South American firm Vale, one of the world's largest mining companies, has opened an artificial intelligence (AI) center at its Tubarao site in Vitoria, Brazil.
In an announcement Tuesday, the business said that the center was aiming to "leverage the adoption of innovative and disruptive technologies in all areas of the business."
The work related to the center is focused on several things, including optimizing the maintenance of assets such as off-road trucks, and improving the management of ore processing.
Malcolm McCrae, the head of the center, said that AI had become "essential for companies." He described the facility as an opportunity not just for Vale but for the industry.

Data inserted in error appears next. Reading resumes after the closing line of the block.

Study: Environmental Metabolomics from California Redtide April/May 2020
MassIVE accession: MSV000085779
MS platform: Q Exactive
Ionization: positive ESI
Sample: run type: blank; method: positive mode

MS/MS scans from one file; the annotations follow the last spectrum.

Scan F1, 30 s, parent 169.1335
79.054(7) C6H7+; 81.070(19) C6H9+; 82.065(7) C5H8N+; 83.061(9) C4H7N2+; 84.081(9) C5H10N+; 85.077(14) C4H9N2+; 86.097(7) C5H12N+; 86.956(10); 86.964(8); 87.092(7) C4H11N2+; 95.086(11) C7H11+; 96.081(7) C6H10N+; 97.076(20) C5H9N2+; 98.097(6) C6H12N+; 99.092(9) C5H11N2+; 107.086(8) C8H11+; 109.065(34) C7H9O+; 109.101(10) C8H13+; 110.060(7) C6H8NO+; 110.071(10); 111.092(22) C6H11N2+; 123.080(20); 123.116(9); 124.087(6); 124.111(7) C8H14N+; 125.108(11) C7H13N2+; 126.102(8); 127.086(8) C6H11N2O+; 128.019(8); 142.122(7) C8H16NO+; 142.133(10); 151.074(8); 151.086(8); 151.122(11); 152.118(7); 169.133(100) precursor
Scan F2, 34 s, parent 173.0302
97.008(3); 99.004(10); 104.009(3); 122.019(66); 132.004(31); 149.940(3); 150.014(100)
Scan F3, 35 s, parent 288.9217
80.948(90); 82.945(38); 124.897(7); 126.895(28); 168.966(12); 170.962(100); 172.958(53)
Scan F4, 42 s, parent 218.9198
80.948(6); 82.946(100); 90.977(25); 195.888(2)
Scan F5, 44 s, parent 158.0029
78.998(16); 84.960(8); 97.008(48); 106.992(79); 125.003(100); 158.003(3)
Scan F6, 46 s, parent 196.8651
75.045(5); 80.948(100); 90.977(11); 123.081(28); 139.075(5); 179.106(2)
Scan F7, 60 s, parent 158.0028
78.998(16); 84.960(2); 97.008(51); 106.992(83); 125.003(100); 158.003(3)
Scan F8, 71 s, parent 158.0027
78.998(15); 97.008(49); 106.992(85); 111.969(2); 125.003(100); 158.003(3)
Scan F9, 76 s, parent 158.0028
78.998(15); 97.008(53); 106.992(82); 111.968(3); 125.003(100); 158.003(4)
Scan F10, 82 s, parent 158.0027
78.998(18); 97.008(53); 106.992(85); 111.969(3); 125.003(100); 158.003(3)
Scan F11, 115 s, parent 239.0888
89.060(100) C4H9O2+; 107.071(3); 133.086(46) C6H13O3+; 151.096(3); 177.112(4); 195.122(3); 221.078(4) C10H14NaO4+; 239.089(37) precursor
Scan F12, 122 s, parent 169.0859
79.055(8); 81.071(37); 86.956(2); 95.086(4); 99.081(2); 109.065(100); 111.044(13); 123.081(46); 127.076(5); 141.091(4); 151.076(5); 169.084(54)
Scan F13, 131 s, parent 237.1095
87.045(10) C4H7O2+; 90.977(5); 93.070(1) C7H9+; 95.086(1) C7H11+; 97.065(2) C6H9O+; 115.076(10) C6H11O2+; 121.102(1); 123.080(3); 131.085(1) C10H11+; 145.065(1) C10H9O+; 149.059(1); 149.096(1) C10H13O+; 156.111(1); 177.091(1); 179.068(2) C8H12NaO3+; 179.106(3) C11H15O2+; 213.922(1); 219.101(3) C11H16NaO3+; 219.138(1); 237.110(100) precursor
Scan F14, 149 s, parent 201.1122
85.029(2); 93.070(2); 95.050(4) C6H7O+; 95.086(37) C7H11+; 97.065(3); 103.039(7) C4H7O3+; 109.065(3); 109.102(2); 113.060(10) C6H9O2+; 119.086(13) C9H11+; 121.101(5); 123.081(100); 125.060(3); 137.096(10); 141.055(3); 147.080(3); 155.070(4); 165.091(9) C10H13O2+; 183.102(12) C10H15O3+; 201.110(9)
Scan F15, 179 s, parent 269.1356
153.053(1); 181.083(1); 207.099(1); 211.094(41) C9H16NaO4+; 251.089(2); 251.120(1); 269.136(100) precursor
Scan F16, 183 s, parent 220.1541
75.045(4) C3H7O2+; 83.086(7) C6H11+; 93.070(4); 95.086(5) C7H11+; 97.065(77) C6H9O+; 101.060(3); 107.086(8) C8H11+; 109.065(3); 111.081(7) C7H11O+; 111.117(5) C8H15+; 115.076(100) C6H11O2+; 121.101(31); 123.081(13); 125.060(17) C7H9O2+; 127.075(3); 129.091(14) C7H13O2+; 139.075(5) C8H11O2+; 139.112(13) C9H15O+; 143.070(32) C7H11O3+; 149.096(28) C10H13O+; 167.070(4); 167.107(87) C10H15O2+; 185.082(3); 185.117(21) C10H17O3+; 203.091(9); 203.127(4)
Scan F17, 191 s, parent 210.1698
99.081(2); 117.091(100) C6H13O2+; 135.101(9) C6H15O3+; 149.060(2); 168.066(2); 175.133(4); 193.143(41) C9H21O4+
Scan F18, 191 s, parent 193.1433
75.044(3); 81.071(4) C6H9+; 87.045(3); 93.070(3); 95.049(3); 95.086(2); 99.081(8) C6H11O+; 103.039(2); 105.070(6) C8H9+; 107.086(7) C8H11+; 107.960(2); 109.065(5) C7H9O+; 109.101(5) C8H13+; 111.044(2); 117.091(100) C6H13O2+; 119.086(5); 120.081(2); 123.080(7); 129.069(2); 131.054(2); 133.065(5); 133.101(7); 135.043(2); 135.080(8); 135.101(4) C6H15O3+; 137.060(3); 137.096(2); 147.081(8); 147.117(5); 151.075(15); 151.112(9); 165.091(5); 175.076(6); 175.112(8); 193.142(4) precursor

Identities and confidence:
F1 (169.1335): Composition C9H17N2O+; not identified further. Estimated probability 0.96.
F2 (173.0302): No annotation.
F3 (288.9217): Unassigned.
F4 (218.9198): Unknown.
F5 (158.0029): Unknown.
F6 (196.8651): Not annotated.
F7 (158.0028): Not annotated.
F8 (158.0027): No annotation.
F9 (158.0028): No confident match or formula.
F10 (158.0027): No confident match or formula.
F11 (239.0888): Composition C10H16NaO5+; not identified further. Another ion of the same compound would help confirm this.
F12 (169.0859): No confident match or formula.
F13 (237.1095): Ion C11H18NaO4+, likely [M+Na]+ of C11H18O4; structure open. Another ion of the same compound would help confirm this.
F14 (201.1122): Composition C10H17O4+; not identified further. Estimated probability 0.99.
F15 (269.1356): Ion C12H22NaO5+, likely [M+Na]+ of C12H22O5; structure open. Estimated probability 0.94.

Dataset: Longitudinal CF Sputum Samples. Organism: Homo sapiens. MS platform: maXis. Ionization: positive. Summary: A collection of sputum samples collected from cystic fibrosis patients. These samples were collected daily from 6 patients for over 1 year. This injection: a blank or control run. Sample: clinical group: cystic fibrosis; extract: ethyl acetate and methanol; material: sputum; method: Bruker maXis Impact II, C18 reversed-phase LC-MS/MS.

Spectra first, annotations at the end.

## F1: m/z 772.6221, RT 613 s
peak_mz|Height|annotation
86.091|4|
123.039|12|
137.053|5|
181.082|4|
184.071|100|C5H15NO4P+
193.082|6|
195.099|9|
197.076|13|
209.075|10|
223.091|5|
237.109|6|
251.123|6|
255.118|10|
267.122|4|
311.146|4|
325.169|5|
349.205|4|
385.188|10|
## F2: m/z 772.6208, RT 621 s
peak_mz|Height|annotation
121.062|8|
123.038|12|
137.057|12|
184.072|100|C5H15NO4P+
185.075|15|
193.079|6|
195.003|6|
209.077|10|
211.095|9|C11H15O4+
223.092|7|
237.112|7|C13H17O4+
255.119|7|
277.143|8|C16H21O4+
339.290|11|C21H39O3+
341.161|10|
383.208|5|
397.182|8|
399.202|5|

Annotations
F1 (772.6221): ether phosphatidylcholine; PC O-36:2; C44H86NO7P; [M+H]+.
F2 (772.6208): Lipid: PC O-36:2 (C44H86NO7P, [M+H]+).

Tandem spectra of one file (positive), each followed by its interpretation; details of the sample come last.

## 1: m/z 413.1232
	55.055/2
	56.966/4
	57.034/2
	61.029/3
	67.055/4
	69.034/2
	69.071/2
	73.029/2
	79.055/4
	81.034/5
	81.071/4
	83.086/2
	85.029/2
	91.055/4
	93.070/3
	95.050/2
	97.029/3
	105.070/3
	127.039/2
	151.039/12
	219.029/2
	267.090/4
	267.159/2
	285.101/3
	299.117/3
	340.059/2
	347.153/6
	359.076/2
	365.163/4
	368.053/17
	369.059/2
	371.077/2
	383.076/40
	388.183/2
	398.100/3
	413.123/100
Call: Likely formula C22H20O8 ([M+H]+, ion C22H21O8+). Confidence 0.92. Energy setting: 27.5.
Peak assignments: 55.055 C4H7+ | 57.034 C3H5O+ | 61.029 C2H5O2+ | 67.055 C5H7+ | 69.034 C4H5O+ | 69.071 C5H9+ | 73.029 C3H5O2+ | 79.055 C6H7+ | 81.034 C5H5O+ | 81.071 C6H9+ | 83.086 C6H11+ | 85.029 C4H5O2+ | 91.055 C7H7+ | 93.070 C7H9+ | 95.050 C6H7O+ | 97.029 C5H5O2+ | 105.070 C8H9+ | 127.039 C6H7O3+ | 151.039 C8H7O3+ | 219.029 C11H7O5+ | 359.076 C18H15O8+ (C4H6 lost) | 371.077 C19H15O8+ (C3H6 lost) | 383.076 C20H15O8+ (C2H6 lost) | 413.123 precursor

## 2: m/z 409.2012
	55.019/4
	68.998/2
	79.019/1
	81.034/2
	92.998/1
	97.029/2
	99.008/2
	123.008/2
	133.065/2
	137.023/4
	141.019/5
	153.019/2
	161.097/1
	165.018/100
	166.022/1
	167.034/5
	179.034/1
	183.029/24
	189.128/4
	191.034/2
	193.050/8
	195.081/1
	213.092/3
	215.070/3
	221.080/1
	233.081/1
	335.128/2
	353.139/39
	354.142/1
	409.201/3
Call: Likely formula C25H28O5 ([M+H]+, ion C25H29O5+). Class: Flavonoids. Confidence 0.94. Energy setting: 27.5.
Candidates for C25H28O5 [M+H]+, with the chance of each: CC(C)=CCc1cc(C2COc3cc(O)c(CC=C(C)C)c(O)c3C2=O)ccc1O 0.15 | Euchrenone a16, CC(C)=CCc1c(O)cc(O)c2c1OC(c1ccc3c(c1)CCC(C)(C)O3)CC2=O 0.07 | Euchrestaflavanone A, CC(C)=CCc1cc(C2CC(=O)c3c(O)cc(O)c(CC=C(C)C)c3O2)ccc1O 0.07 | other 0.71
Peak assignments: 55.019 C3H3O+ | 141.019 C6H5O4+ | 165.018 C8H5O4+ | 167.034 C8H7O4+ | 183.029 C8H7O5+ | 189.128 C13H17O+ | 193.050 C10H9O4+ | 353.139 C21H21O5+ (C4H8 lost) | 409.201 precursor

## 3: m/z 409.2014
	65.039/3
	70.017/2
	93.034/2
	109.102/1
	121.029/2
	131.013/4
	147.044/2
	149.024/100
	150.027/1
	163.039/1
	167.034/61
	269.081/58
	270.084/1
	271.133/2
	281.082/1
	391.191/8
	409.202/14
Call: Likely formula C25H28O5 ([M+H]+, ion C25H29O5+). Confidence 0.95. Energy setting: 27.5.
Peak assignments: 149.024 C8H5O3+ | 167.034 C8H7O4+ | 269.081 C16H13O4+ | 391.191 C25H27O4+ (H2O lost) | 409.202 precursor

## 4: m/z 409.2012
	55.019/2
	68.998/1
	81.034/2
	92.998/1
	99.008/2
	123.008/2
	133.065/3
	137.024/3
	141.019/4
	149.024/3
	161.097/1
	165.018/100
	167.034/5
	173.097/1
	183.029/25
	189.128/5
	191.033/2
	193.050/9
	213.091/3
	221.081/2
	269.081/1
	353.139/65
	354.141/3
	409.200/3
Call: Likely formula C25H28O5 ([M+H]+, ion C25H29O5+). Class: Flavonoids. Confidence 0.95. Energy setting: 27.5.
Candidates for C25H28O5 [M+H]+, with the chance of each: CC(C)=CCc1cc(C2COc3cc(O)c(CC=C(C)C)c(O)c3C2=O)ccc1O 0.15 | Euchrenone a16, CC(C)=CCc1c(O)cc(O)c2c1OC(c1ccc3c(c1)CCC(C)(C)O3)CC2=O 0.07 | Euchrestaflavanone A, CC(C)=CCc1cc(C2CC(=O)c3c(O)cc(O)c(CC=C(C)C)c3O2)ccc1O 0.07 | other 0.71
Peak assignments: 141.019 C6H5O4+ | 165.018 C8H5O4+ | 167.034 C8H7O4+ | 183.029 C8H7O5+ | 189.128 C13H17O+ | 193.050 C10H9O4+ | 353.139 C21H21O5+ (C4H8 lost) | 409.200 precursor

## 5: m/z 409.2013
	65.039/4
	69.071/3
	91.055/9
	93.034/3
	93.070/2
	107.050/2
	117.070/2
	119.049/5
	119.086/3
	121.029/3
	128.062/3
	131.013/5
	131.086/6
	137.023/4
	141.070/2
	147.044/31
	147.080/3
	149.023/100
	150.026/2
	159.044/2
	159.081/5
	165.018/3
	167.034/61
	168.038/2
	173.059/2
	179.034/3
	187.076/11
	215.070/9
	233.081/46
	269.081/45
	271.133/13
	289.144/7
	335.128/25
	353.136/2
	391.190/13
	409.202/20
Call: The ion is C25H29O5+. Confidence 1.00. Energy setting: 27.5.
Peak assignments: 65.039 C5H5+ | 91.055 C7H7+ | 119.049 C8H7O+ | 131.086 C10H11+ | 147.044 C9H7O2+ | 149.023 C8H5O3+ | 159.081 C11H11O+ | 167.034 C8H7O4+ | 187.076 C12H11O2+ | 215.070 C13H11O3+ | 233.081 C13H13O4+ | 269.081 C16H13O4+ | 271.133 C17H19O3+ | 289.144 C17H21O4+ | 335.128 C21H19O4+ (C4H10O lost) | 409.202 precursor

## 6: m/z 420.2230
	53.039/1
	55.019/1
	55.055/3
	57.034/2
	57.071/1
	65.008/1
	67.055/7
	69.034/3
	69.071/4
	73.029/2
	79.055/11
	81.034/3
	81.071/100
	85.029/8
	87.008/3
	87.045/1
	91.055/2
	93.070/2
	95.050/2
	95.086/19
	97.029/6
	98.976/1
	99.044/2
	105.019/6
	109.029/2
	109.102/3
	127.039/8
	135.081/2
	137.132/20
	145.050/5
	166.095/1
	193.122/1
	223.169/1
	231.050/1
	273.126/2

Vale, which is a world leader in the production or iron ore, pellets and nickel, is the latest company in the mining sector to turn to innovative technology.
Australian business BHP is, for instance, using everything from autonomous drills at iron ore mines to trialing "smart caps" that analyze brain waves and monitor worker fatigue.
Looking at the bigger picture, the potential for innovation within the mining sector to have positive effects is considerable, according to George Gradl, German tech business SAP's global head for mining and metals industries.
"If we make mining more efficient, people who work in mining should have safer jobs and more long-term jobs, because if you do efficient mining you can also extend the life of a mine," Gradl told CNBC last year.
If mining became more efficient, Gradl added, then commodity prices could remain stable and would not necessarily need to rise and fall.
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